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‘It’s an act of war’ Fear that U.S. assassination of Iranian general will escalate into all-out military conflict

By Brian E. Muhammad Staff Writer @globalpeeks | Last updated: Jan 7, 2020 - 12:44:06 PM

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Has the U.S. assassination of a popular military leader set the stage for all-out war between Iran and the United States after decades of tension and proxy battles?

Worldwide attention was focused on the Middle East and reports from Washington and Tehran with anger and uncertainty the only things that appeared certain.

The United States killed Gen. Qassem Soleimani, the top military leader of the Islamic Republic of Iran, in a brazen drone strike at Baghdad International Airport in Iraq. The Pentagon, in a statement Jan. 2, said the targeted killing was ordered by President Donald Trump, who confirmed ordering the attack Jan. 3. The attack also killed several others including Abu Mahdi Al-Muhandis, the deputy commander of the Popular Mobilization Forces, a pro-Iran militia in Iraq. 

“At the direction of the President, the U.S. military has taken decisive defensive action to protect U.S. personnel abroad by killing Qassim Soleimani, the head of the Iranian Revolutionary Guard Corps-Quds Force, a U.S.-designated Foreign Terrorist Organization,” the statement read in part.

The Pentagon statement and Secretary of State Mike Pompeo told news media the assassination was justified. They claimed Gen. Soleimani was actively developing plans to attack American diplomats and service members in Iraq and throughout the region. The U.S. maintained the 61-year-old military man and Quds Force leader was responsible for hundreds of U.S. and coalition service members’ deaths and the wounding of thousands more.  

“They’re saying that Soleimani was planning attacks against Americans, but we don’t know if that’s true or not. It’s just an excuse to take out an Iranian official,” said David Ottaway, a Middle East Specialist at the Woodrow Wilson Center in Washington, D.C.

But killing Mr. Soleimani in the worsening situation was a game changer, he added. “Because now we’ve attacked a senior member of the Iranian government, brazenly and openly,” said Mr. Ottoway.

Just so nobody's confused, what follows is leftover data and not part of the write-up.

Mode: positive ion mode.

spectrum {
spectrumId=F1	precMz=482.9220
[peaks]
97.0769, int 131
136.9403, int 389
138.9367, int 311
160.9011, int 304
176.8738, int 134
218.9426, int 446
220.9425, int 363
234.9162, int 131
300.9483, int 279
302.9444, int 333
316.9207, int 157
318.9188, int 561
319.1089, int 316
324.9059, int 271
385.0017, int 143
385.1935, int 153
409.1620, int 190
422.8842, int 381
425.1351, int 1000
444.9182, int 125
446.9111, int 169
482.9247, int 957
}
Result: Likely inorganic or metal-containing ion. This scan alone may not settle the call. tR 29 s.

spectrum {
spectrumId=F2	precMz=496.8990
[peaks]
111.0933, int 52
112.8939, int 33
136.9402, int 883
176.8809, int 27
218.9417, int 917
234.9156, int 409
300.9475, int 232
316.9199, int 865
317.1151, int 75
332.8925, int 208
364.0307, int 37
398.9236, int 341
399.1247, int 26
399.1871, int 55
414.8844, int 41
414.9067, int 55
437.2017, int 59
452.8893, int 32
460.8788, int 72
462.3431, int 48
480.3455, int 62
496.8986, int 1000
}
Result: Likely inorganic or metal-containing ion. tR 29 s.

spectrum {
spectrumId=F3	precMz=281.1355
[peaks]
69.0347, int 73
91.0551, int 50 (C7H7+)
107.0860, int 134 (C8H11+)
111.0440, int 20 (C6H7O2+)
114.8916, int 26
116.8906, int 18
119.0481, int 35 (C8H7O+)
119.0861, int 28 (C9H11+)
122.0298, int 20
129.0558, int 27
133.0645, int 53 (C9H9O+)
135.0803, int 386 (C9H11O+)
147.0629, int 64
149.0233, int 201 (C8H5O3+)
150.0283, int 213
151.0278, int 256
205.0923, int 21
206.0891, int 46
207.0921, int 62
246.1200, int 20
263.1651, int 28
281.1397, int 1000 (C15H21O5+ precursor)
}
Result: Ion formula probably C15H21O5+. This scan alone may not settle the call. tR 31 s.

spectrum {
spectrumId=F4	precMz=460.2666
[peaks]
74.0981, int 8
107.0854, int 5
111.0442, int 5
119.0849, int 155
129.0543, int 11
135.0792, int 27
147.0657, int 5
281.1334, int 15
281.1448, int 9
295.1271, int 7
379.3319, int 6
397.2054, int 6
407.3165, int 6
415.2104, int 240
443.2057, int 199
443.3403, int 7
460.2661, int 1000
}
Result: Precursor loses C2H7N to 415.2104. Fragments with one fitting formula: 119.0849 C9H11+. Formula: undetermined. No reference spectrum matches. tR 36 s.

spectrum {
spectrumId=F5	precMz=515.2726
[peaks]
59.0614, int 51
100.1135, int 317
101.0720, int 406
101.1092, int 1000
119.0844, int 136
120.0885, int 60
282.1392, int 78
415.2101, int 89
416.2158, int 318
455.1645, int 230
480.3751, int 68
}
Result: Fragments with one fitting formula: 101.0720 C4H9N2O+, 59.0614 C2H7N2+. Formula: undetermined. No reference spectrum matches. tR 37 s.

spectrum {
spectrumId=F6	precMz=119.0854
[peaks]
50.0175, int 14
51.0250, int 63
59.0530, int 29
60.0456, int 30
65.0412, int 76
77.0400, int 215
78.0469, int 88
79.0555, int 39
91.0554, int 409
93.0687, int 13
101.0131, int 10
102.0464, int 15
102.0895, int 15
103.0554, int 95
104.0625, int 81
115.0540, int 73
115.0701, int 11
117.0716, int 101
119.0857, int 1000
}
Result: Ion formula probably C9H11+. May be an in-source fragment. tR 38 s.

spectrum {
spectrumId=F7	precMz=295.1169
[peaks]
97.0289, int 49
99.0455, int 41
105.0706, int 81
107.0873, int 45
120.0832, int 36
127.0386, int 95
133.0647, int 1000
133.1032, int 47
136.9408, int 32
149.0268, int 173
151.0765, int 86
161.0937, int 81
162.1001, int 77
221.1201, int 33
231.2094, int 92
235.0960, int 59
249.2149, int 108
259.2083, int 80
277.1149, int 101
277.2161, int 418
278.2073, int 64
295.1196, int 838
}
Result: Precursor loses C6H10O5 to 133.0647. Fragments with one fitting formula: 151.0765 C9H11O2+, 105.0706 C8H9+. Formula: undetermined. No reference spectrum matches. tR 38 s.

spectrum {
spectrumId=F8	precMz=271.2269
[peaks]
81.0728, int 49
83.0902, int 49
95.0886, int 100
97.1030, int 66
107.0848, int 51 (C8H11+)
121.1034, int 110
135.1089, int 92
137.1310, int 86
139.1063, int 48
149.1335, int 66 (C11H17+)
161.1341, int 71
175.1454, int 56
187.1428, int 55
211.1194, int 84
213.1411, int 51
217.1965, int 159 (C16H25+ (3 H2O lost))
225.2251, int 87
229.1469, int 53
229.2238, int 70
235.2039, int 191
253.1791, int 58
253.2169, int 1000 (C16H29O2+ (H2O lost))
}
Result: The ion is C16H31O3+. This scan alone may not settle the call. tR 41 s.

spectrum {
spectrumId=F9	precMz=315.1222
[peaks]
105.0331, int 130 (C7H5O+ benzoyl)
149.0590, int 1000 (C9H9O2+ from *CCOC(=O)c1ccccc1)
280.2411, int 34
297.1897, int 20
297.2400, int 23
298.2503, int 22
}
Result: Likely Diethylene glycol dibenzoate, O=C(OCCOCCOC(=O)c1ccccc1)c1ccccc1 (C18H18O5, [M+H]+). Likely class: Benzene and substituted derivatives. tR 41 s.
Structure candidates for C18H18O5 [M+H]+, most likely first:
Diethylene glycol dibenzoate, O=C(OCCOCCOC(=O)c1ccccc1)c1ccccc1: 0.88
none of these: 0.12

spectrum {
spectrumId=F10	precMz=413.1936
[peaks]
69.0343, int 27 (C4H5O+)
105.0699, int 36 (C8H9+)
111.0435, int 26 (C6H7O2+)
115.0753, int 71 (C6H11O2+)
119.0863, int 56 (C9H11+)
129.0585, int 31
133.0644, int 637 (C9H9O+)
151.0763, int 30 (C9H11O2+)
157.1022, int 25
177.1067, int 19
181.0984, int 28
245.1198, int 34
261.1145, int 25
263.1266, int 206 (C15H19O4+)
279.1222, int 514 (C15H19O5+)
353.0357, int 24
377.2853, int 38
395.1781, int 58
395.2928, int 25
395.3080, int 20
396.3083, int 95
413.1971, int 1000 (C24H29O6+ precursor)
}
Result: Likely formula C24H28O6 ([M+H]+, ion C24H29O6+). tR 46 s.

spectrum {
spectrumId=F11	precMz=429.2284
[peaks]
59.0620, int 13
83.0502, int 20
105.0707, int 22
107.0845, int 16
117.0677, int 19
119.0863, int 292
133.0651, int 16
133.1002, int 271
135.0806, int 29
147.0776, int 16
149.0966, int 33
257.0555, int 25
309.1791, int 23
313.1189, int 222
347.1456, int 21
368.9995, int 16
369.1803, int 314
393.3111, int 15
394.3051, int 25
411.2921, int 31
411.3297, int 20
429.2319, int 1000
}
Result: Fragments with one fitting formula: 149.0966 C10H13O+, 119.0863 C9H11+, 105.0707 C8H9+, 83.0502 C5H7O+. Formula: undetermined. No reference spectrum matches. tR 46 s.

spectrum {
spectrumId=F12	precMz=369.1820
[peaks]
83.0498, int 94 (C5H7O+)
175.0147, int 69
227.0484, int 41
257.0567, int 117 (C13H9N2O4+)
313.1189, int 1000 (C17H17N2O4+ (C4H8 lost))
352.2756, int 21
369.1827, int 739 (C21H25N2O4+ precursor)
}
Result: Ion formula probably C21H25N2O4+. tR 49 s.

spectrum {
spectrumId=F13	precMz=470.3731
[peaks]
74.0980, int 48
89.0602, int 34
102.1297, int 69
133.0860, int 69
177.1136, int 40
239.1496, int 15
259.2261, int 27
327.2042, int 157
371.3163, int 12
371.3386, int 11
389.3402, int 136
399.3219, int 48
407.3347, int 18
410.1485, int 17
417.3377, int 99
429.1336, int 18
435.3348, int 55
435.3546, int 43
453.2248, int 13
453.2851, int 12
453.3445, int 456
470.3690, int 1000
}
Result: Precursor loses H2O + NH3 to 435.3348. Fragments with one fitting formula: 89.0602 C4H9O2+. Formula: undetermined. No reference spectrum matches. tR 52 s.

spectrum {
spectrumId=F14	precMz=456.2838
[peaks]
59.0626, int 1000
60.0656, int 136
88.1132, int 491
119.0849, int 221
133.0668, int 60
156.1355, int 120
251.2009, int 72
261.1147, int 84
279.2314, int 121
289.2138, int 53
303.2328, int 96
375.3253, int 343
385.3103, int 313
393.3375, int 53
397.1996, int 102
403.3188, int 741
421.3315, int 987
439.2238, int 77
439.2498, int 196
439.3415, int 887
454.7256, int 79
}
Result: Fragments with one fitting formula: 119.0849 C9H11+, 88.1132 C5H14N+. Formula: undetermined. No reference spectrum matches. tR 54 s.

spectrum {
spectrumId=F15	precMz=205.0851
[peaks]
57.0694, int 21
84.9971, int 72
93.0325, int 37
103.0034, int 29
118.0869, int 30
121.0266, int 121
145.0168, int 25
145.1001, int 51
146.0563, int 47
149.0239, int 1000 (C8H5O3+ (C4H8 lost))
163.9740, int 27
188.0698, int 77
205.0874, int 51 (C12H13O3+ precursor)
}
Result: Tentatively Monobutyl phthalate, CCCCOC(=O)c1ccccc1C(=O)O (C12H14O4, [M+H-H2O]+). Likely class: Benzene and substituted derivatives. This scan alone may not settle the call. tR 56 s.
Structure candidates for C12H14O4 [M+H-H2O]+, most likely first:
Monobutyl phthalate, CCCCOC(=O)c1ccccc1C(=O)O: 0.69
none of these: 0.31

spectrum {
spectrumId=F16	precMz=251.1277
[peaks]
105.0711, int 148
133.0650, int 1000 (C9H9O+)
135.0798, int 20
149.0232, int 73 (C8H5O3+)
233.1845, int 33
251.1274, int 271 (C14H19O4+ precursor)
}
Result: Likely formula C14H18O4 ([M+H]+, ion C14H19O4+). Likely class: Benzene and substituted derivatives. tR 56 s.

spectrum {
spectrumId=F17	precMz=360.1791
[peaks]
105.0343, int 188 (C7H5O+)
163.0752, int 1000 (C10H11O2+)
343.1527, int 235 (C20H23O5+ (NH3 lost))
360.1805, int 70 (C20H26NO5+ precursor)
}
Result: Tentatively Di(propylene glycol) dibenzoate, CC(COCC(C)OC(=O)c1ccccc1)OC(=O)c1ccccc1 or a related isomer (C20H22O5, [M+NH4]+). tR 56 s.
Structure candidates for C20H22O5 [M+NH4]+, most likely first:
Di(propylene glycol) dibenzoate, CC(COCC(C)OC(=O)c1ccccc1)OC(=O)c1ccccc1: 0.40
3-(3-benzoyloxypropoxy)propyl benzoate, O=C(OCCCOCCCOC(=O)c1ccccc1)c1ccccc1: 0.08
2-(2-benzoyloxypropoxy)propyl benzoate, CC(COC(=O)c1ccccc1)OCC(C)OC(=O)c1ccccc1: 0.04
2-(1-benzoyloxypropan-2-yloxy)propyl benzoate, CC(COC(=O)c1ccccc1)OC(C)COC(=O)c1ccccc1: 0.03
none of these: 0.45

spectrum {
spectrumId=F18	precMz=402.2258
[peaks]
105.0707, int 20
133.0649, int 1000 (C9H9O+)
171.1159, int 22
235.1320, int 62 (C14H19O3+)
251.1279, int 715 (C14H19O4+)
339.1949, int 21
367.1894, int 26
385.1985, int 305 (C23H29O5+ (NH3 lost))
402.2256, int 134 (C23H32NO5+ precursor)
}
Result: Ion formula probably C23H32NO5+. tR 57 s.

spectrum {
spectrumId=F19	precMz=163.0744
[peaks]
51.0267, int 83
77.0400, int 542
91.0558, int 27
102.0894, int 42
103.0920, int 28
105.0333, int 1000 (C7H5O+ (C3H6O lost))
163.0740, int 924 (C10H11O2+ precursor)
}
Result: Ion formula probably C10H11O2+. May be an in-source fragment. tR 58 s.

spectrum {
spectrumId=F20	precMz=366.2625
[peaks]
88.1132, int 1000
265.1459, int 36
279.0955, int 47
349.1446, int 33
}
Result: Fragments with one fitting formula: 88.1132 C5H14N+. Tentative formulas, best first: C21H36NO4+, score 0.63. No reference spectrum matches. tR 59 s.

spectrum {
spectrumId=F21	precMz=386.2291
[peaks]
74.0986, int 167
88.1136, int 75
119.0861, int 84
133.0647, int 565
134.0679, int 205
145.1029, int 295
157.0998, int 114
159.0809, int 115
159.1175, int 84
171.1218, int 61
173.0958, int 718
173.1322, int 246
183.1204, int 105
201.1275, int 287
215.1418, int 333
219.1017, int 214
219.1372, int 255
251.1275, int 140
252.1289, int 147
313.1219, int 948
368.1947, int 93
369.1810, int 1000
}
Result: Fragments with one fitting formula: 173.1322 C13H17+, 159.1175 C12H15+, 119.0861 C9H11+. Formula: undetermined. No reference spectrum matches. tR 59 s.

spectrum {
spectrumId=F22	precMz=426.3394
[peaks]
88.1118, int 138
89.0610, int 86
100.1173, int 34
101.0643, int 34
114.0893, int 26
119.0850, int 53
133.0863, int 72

“Iranians are almost forced to react in retaliation,” he told The Final Call. 

He also believes the Iranian reaction would partly be diplomatic, such as pressing the Iraqi government to expel the American military. 

“But, I think they’re also going to retaliate physically ... not just diplomatically,” said Mr. Ottoway. 

When asked about implications of the assassination on U.S. regional allies like Saudi Arabia and Israel, the analyst said it altered how U.S. friction with Iran will play out moving forward. 

“It’s a different nature; the conflict is becoming more directly U.S. versus Iran rather than ‘U.S. allies’ versus ‘Iranian proxies,’ ” explained Mr. Ottoway. 

Phyllis Bennis, director of the New Internationalism Project at the Institute for Policy Studies, agreed Iran is being pushed to respond to the attack. 

“The Iranian leadership will clearly be under domestic pressure to respond forcefully to Soleimani’s assassination—and with Iran essentially surrounded by U.S.-backed governments and major U.S. military installations, they have a plethora of potential targets,” said Ms. Bennis. “The real question will then be how will the Trump administration respond to Iran’s inevitable payback?”  

Ms. Bennis pointed out in a Nation magazine article that the near war situation is rooted in failed U.S. policy in Iran, the aftereffects of President Trump’s withdrawal from the 2015 Iranian nuclear deal and renewal of crippling anti-Iranian sanctions.

“The U.S. policy of ‘maximum pressure,’ which the administration imposed after abandoning the nuclear deal, relies on economic sanctions hurting the people of Iran, as well as U.S. military threats and feints just short of direct military attack,” wrote Ms. Bennis.  

Others say the Trump administration acted illegally, violating the Constitution, the War Powers Act and international law. Although there was bipartisan agreement on the target of the assassination, some criticism came from Democratic lawmakers.

“Tonight’s airstrike risks provoking further dangerous escalation of violence. America—and the world—cannot afford to have tensions escalate to the point of no return,” said House Speaker Nancy Pelosi in a Jan. 2 statement.

She derided the attack for happening without congressional authorization for military action. Her statement accused President Trump of placing American service members, diplomats and others at risk by engaging in “provocative” and “disproportionate” action. 

Presidential hopeful and former vice president Joe Biden joined other worried Democratic presidential hopefuls saying President Trump “tossed a stick of dynamite into a tinderbox” with the killing of the general.